The rise in popularity of the Amateur Athletic Union (AAU) added a bodybuilding competition to their existing weightlifting contest in 1939 - and the following year this competition was named AAU Mr. America. Around the mid-1940s most bodybuilders became disgruntled with the AAU since they only allowed amateur competitors and they placed more focus on the Olympic sport of weightlifting. This caused brothers Ben and Joe Weider to form the International Federation of BodyBuilders (IFBB) - which organised their competition IFBB Mr. America, which was open to professional athletes.
In 1950, another organisation, the National Amateur Bodybuilders Association (NABBA) started their NABBA Mr. Universe contest in the UK. Another major contest, Mr. Olympia was first held in 1965 - and this is currently the most prestigious title in bodybuilding.
Near the end of the 19th century an interest in bodybuilding arose, not as a way of survival or to defend yourself, but as a celebration of the beauty of the human body. The roots of strength emerged from Europe, where professional strong men as entertainment displayed pure power by lifting big rocks, to earn money. During a later period, the same happened in America, during the period when automobiles were invented. People started moving away from farms to city, leading modern yet sedentary lives. Suddenly out of nowhere a physique superstar rose, his name was Eugene Sandow. Sandow was more of an exhibitionist for rich woman rather than a bodybuilder. However the trend of lifting weights just for the look of big muscles started.
The concept of using weights to increase strength for athletics was considered nearly cheating during the 1930s. There was a belief among athletes that using weights would make athletes muscle-bound and reduce your flexibility. However that false idea changed somewhat by the 1950s. Steve Reeves, Clarence Ross, and Reg Park being the influential ones rose in the field of muscle. However as time passed most people recognized the fact that Reg Park was far above all other bodybuilders. He dominated the field for the next 20 years.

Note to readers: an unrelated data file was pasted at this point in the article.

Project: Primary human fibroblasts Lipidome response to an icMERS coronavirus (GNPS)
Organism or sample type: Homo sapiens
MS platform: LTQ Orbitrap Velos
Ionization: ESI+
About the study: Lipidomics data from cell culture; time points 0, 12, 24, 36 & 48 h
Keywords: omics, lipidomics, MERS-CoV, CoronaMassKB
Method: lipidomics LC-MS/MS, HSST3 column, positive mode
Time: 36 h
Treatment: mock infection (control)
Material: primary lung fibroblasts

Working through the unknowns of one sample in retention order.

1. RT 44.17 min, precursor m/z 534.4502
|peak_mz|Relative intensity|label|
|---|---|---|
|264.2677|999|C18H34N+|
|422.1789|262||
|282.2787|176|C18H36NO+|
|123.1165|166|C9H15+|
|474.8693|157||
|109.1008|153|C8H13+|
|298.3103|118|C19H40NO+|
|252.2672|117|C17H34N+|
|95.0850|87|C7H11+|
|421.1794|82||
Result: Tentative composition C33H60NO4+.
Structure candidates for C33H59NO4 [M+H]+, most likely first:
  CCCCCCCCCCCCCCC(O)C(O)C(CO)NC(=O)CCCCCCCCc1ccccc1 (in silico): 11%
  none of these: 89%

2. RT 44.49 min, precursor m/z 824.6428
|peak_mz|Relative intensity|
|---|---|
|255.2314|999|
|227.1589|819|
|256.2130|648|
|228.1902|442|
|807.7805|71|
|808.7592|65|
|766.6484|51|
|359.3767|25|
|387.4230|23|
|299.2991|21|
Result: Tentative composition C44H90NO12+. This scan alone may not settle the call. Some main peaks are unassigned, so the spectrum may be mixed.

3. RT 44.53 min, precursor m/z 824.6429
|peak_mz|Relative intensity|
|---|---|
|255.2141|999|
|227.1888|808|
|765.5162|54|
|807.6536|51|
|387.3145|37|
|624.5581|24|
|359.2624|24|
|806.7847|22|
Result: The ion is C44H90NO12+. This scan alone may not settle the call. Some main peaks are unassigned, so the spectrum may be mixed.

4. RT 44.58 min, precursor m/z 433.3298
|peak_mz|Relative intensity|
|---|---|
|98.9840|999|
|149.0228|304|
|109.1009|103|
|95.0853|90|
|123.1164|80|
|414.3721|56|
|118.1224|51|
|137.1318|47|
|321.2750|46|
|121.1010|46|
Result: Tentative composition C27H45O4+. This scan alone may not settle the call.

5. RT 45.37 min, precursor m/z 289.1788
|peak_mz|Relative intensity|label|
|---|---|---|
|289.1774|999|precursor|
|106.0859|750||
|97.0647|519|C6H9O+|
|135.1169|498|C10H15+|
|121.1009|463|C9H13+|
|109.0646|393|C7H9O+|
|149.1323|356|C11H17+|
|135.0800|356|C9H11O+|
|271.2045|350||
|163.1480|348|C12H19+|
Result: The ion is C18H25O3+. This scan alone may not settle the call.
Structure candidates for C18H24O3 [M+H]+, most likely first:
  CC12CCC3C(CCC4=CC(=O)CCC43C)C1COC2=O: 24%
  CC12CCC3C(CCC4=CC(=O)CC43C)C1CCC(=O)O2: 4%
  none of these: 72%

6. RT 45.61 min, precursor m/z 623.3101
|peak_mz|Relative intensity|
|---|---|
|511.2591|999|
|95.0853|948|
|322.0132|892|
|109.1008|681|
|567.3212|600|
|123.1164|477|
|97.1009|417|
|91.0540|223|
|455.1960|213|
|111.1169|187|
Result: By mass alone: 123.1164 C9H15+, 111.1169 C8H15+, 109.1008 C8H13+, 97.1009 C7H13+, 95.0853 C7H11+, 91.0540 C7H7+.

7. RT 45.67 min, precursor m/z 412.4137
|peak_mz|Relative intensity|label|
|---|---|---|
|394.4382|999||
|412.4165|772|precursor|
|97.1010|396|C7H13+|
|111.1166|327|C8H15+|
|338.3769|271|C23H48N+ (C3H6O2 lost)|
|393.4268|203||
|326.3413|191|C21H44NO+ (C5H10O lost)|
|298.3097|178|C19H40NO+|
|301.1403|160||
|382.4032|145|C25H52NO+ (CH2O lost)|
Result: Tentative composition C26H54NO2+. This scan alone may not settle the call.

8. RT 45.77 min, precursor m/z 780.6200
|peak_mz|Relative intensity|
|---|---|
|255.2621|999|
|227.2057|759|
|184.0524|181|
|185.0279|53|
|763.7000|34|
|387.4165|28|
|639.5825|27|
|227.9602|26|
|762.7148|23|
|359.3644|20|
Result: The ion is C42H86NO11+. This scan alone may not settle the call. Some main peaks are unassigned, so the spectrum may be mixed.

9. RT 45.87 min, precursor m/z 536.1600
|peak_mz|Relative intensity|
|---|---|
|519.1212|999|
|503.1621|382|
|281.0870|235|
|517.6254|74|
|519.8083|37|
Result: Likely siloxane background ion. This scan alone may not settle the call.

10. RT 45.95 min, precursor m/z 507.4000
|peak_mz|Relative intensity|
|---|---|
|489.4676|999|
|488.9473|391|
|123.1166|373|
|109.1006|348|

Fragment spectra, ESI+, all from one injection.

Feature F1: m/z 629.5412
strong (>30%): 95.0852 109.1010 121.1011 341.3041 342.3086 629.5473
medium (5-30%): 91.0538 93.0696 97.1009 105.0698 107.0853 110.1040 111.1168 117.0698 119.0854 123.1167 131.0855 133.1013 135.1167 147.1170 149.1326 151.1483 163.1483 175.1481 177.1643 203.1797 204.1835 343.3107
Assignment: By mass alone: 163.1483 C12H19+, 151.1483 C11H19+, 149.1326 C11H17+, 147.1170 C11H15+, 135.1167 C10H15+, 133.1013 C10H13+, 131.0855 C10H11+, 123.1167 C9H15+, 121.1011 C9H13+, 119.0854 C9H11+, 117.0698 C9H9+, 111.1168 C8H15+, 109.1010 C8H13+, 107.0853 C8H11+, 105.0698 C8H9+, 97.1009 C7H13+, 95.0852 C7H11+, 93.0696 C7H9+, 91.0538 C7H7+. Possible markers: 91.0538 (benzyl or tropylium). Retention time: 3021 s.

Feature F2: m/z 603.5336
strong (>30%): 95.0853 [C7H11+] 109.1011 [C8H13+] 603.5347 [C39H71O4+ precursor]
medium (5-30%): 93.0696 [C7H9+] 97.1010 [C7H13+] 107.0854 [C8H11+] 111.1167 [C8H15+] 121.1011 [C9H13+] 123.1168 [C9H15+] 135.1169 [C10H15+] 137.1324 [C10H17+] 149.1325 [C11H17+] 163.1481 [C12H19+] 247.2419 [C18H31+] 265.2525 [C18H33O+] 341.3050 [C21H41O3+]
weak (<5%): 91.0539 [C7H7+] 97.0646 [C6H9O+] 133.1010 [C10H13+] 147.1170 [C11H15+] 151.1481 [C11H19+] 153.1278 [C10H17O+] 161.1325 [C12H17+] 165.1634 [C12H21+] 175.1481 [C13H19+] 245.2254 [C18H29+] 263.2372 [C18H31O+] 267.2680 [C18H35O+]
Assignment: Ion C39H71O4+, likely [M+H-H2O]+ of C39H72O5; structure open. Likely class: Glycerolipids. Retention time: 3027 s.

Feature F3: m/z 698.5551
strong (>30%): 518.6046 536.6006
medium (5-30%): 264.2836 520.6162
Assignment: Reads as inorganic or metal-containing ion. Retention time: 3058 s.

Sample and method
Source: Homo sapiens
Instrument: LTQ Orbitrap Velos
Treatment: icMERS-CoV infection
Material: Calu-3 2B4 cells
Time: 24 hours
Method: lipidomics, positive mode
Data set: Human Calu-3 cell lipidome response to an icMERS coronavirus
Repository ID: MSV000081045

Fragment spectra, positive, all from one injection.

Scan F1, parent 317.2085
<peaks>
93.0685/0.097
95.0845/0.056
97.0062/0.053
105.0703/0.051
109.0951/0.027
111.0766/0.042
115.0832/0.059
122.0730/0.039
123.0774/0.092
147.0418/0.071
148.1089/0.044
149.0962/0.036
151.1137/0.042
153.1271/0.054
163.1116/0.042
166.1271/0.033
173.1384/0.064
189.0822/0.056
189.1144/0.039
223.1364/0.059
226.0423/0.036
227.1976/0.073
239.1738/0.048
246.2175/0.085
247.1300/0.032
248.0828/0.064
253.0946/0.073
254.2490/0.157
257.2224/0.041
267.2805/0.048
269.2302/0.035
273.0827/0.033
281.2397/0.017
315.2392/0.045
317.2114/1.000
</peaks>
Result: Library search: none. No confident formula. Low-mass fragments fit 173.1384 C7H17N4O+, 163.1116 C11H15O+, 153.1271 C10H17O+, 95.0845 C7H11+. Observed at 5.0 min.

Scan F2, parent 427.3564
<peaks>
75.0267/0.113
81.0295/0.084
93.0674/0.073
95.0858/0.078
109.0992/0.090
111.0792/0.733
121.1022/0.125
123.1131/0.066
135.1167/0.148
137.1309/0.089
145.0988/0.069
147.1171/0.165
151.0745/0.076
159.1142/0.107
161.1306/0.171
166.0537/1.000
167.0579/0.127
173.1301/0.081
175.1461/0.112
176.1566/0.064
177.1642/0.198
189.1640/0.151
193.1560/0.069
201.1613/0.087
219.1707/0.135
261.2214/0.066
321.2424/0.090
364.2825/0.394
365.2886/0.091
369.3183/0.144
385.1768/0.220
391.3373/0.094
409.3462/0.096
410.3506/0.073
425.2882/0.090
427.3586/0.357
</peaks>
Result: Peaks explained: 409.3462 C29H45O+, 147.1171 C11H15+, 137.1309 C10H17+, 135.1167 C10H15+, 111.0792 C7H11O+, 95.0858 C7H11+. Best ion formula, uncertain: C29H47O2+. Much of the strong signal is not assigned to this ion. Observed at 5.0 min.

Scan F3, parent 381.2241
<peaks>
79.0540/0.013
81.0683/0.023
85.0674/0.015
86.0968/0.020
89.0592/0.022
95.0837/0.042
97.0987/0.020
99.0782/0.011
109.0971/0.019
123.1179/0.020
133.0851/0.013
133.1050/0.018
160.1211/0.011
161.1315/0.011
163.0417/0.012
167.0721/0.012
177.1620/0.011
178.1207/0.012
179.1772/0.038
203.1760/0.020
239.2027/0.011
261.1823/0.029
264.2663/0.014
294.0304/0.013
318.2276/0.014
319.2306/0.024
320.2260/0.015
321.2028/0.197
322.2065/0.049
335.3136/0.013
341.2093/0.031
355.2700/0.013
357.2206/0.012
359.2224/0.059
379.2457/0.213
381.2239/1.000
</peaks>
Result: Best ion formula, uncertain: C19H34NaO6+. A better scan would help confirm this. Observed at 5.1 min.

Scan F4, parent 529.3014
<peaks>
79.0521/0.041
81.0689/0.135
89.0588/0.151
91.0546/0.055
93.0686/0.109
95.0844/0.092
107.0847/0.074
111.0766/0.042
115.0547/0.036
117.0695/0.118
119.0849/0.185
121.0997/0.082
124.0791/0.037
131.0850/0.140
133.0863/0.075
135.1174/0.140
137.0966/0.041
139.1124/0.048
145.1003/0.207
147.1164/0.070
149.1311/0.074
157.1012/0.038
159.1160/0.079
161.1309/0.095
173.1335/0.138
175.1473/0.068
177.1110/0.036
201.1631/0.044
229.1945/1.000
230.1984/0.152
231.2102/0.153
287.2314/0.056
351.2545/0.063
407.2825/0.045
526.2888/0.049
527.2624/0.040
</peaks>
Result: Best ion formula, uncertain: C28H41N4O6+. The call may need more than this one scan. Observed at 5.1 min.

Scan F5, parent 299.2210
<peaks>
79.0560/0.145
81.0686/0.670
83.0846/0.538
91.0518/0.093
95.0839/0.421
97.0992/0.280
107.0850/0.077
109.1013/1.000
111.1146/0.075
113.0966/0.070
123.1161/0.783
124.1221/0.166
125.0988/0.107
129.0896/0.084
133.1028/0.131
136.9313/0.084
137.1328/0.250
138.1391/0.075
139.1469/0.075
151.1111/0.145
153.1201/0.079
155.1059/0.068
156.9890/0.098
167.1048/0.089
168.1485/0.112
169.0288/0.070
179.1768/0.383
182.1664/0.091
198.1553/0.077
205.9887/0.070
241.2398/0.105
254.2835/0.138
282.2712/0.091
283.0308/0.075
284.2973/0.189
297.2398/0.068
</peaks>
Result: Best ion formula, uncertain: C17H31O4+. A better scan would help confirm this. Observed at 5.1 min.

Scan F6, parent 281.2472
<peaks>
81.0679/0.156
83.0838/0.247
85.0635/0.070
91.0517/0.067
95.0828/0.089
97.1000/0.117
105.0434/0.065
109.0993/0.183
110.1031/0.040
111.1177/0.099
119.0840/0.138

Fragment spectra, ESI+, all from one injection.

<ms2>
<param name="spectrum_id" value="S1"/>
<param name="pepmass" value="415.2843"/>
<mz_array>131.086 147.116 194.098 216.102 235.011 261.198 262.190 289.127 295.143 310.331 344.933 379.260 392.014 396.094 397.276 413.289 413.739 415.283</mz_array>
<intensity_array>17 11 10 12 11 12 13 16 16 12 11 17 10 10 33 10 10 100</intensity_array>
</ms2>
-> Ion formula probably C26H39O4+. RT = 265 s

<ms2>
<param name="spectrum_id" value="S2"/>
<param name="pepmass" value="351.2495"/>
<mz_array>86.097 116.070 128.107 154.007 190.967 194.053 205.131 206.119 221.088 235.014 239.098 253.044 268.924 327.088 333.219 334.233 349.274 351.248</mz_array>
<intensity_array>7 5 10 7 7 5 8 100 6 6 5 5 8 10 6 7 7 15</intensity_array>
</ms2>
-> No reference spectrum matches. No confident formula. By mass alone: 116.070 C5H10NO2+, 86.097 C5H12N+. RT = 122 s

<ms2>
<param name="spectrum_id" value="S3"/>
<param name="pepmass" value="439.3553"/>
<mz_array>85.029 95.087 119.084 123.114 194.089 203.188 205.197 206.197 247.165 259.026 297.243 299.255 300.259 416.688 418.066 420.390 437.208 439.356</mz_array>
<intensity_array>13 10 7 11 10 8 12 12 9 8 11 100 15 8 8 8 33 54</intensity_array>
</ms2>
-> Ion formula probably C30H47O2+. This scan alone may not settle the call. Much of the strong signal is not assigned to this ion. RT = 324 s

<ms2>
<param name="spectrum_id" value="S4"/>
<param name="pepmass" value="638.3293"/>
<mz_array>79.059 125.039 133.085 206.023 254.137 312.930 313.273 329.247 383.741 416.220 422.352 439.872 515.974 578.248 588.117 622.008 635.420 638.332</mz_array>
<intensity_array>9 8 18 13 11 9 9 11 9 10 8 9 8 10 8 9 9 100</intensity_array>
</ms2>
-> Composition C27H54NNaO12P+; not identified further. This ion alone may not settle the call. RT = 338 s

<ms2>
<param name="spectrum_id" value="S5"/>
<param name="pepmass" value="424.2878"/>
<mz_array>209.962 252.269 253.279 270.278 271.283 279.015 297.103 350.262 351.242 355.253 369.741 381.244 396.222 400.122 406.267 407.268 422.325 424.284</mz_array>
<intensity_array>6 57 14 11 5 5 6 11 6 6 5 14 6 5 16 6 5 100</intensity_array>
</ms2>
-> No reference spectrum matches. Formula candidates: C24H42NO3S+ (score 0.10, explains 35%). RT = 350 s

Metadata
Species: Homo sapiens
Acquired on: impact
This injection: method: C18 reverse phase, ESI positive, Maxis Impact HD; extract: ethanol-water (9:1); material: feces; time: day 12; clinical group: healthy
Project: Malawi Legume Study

During the 60s the aura of bodybuilding continued. Arnold Schwarzenegger the king of bodybuilding arose. In addition, some of his competitors were Frank Zane and Franco Columbu. However, the biggest threat and challenge to Arnold was the great Sergio Oliva. Arnold had once said “Sergio’s shirt would come off, he would then look you in the eye, then the mirror, exhale with an animal grunt, suddenly his lats would flare, just when you thought that this guys is huge, BOOM!, he would become even more bigger, more and more, until you began to doubt that it was a human being you were looking at.” As the 60s ended, six dominant names emerged, Dave Draper, Sergio Oliva, Bill Pearl, Franco Columbu, Frank Zane, and the legendary Arnold Schwarzenegger.
The IFBB was formed during the 1970s. The International Federation of Bodybuilding was the dominant bodybuilding organization, under the guidance of its founders the Weider brothers, Ben and Joe Weider. The IFBB had more than 100 countries as members, and was one of the largest sports federations in the world. Its top title, Mr. Olympia was the recognition of the biggest most muscular man in the world. The title is comparable to winning Formula 1, like Michael Schumacher.
Bodybuilding changed a lot in the 1980s and 90s in terms of size vs. symmetry. Lee Haney broke Arnold Schwarzenegger's record of seven Olympias by winning eight. Lately bodybuilders are getting bigger and bigger and most now weigh over 250 pounds of shredded muscle, with minimum fat. These days, it is a question of symmetry, refinement, proportion and detail. Weight is increasingly irrelevant: in order to win, bodybuilders have to be lean and have detail. However amazingly due to advancement in technology, many bodybuilders at the competitive level weigh over 250 pounds and have less than 5% body fat.
All the hard work really came into recognition when bodybuilding came under the spotlight of the International Olympic Committee in 1997 thus it became officially recognized as a sport, over 100 years after the first modern Olympics.
To look like a bodybuilder one must train, eat, and rest like one. That means a lot of planning, a lot of missing favorite foods (Carbonated drinks, Cakes, and Ice creams.) Just as there is a specific technique involved in playing tennis or golf, there is training technique in bodybuilding to get the most efficient and effective means of muscular growth. It takes a lot of hard work to build a great physique, but hard work is not enough, the workout should be strategically planned.
Initially contests were for men only, but the NABBA added Miss Universe in 1965 and Ms. Olympia was started in 1980.